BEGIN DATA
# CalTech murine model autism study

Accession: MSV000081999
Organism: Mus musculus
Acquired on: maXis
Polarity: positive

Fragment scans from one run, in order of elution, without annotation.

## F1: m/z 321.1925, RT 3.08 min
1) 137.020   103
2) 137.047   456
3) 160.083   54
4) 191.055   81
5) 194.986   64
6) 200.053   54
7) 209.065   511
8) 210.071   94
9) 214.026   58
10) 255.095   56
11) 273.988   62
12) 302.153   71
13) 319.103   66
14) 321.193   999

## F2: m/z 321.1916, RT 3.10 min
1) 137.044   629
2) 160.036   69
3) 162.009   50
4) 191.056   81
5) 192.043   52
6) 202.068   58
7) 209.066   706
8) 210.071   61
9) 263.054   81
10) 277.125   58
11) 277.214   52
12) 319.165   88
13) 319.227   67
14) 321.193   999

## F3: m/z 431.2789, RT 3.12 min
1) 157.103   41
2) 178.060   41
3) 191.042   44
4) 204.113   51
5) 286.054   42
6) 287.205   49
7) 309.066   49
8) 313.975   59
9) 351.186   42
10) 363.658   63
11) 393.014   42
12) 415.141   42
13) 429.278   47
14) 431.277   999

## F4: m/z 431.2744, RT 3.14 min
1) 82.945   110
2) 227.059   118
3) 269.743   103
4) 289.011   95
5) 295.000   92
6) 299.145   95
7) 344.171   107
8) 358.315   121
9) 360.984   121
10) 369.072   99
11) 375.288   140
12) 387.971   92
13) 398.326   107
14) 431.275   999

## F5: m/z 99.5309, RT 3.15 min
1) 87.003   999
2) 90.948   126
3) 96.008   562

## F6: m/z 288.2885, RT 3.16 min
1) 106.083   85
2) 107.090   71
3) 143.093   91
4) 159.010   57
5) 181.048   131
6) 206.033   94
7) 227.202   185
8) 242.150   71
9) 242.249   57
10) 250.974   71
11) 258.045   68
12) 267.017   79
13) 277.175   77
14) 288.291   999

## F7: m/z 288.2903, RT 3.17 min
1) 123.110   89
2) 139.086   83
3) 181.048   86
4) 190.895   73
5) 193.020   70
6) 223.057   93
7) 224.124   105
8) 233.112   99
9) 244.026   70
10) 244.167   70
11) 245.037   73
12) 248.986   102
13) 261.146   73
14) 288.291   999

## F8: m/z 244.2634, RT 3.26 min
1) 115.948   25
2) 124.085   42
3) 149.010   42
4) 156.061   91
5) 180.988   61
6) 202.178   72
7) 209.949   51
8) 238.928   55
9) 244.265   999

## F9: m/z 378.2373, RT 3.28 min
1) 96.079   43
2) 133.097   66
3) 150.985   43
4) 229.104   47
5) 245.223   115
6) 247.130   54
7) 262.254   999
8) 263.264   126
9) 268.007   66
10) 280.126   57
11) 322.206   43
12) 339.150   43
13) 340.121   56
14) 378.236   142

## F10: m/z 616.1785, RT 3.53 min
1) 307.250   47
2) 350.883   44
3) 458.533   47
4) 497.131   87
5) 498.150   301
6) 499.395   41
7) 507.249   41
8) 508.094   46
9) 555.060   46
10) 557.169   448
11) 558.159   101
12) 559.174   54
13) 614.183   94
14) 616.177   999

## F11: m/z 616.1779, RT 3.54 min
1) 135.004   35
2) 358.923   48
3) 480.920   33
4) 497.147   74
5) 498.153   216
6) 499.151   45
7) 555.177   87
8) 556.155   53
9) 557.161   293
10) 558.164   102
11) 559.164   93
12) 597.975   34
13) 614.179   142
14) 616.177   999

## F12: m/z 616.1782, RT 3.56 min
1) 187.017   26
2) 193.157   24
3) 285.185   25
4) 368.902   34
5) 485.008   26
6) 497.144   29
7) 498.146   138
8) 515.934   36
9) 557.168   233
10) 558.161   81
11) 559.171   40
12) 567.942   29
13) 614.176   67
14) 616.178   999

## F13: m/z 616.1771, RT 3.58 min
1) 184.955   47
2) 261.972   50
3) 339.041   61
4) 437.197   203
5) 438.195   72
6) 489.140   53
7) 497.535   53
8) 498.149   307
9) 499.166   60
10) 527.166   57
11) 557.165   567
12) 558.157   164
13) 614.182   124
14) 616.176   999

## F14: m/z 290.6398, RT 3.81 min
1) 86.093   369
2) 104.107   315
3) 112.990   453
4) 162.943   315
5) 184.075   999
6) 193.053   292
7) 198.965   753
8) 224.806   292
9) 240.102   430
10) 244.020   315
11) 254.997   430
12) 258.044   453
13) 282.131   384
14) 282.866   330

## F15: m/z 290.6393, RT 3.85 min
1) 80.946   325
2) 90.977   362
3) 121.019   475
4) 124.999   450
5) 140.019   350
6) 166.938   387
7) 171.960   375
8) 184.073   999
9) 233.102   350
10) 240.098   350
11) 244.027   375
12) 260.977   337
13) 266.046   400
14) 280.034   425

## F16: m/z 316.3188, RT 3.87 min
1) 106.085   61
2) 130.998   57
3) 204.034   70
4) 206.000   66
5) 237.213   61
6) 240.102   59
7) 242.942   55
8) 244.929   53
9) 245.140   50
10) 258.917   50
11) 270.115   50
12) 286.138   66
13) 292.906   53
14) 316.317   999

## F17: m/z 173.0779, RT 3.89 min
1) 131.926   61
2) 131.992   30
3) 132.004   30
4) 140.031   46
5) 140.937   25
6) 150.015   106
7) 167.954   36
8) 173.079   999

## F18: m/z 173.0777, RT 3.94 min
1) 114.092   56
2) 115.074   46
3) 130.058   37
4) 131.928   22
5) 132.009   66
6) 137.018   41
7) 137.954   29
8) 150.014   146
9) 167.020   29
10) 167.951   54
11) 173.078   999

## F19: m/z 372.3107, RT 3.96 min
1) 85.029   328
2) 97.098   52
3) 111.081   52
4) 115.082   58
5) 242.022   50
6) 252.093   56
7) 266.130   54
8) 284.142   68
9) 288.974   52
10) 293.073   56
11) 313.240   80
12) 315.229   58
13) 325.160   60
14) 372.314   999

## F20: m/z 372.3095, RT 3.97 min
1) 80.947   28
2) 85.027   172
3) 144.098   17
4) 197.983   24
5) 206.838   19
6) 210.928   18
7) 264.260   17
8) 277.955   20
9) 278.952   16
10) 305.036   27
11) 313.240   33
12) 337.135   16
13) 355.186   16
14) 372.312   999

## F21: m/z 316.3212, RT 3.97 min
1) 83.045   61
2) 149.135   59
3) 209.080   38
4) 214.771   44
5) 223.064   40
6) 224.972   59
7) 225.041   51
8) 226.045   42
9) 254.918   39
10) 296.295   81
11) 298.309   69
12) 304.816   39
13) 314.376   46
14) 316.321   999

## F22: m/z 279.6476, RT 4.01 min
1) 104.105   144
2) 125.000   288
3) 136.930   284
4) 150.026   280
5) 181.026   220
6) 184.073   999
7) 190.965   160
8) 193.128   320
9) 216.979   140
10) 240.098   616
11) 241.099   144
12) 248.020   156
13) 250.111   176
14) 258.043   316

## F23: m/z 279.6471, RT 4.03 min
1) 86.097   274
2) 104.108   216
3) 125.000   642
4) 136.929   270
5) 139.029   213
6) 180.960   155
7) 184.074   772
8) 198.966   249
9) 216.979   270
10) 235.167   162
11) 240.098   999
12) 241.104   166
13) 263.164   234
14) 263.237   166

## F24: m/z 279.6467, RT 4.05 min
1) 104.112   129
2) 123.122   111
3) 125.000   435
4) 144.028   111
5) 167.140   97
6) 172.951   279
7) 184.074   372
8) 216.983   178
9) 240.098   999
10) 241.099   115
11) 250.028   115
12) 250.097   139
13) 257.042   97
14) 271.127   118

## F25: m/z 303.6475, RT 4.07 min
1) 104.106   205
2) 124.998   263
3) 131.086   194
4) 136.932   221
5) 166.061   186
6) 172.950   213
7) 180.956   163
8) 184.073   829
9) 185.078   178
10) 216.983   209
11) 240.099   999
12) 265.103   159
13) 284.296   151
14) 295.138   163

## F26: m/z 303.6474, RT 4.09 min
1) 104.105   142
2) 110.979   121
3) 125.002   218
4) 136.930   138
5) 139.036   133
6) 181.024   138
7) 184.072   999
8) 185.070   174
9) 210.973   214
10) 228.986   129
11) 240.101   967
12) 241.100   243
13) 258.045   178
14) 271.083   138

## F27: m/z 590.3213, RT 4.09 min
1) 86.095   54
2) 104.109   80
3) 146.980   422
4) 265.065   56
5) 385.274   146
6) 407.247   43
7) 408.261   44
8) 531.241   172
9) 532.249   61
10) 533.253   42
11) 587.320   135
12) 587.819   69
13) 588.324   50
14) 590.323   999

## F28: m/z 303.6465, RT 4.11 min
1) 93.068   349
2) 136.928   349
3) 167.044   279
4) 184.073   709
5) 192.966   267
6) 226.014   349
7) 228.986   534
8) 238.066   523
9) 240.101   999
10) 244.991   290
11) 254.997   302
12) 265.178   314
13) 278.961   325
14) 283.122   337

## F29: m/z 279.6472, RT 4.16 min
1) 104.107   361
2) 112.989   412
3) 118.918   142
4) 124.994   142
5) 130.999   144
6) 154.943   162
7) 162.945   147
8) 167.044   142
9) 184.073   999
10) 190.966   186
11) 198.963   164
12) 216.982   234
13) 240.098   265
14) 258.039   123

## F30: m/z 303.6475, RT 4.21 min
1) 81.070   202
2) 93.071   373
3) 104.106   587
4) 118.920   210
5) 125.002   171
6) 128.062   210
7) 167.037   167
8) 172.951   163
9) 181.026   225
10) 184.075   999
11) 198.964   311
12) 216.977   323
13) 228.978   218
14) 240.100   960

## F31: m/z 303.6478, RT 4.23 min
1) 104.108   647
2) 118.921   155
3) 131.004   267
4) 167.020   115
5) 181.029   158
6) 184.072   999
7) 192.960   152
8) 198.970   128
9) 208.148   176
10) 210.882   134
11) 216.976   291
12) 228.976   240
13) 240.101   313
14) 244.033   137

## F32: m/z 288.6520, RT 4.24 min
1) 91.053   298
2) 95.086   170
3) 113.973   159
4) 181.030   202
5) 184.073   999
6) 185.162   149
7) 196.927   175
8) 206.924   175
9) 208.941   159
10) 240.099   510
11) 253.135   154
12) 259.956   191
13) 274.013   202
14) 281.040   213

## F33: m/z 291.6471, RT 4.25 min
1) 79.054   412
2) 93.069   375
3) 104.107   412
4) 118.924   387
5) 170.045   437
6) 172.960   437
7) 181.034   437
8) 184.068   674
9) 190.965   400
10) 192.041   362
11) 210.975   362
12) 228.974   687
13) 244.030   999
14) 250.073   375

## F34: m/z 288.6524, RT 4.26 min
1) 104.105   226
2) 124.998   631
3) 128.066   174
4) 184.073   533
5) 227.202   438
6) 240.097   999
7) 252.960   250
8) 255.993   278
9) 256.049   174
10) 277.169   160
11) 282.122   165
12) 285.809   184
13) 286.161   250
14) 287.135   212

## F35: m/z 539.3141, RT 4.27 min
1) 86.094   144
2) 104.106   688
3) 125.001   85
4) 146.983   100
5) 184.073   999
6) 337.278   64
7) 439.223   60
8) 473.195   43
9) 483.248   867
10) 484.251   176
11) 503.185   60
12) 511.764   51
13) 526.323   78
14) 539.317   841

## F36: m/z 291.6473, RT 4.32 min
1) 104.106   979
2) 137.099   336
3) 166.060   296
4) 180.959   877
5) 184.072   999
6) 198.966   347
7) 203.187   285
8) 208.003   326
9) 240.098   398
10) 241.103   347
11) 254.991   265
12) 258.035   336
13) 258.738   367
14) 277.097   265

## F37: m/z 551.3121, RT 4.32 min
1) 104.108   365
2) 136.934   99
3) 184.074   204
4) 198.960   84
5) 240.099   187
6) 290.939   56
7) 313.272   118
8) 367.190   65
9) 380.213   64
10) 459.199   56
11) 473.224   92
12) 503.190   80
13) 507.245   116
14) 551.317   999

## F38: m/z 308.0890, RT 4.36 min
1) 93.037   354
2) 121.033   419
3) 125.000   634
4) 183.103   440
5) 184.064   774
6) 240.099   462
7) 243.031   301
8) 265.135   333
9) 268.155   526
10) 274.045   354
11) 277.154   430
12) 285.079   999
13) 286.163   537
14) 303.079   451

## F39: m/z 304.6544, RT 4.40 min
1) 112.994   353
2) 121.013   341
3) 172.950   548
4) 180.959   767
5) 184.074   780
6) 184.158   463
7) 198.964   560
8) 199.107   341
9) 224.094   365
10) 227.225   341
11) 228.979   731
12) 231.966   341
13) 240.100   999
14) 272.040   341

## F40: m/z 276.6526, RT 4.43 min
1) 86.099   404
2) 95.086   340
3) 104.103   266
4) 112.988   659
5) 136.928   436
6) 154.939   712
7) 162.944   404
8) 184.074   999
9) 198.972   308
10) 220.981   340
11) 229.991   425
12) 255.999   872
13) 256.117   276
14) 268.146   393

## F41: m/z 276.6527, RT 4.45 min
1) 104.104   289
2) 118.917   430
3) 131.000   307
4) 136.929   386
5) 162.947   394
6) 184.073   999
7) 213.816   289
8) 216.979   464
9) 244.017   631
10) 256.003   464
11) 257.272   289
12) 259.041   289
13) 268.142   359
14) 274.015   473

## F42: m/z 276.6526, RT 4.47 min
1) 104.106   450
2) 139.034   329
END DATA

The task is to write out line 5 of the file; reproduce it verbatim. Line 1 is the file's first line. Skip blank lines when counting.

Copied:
Polarity: positive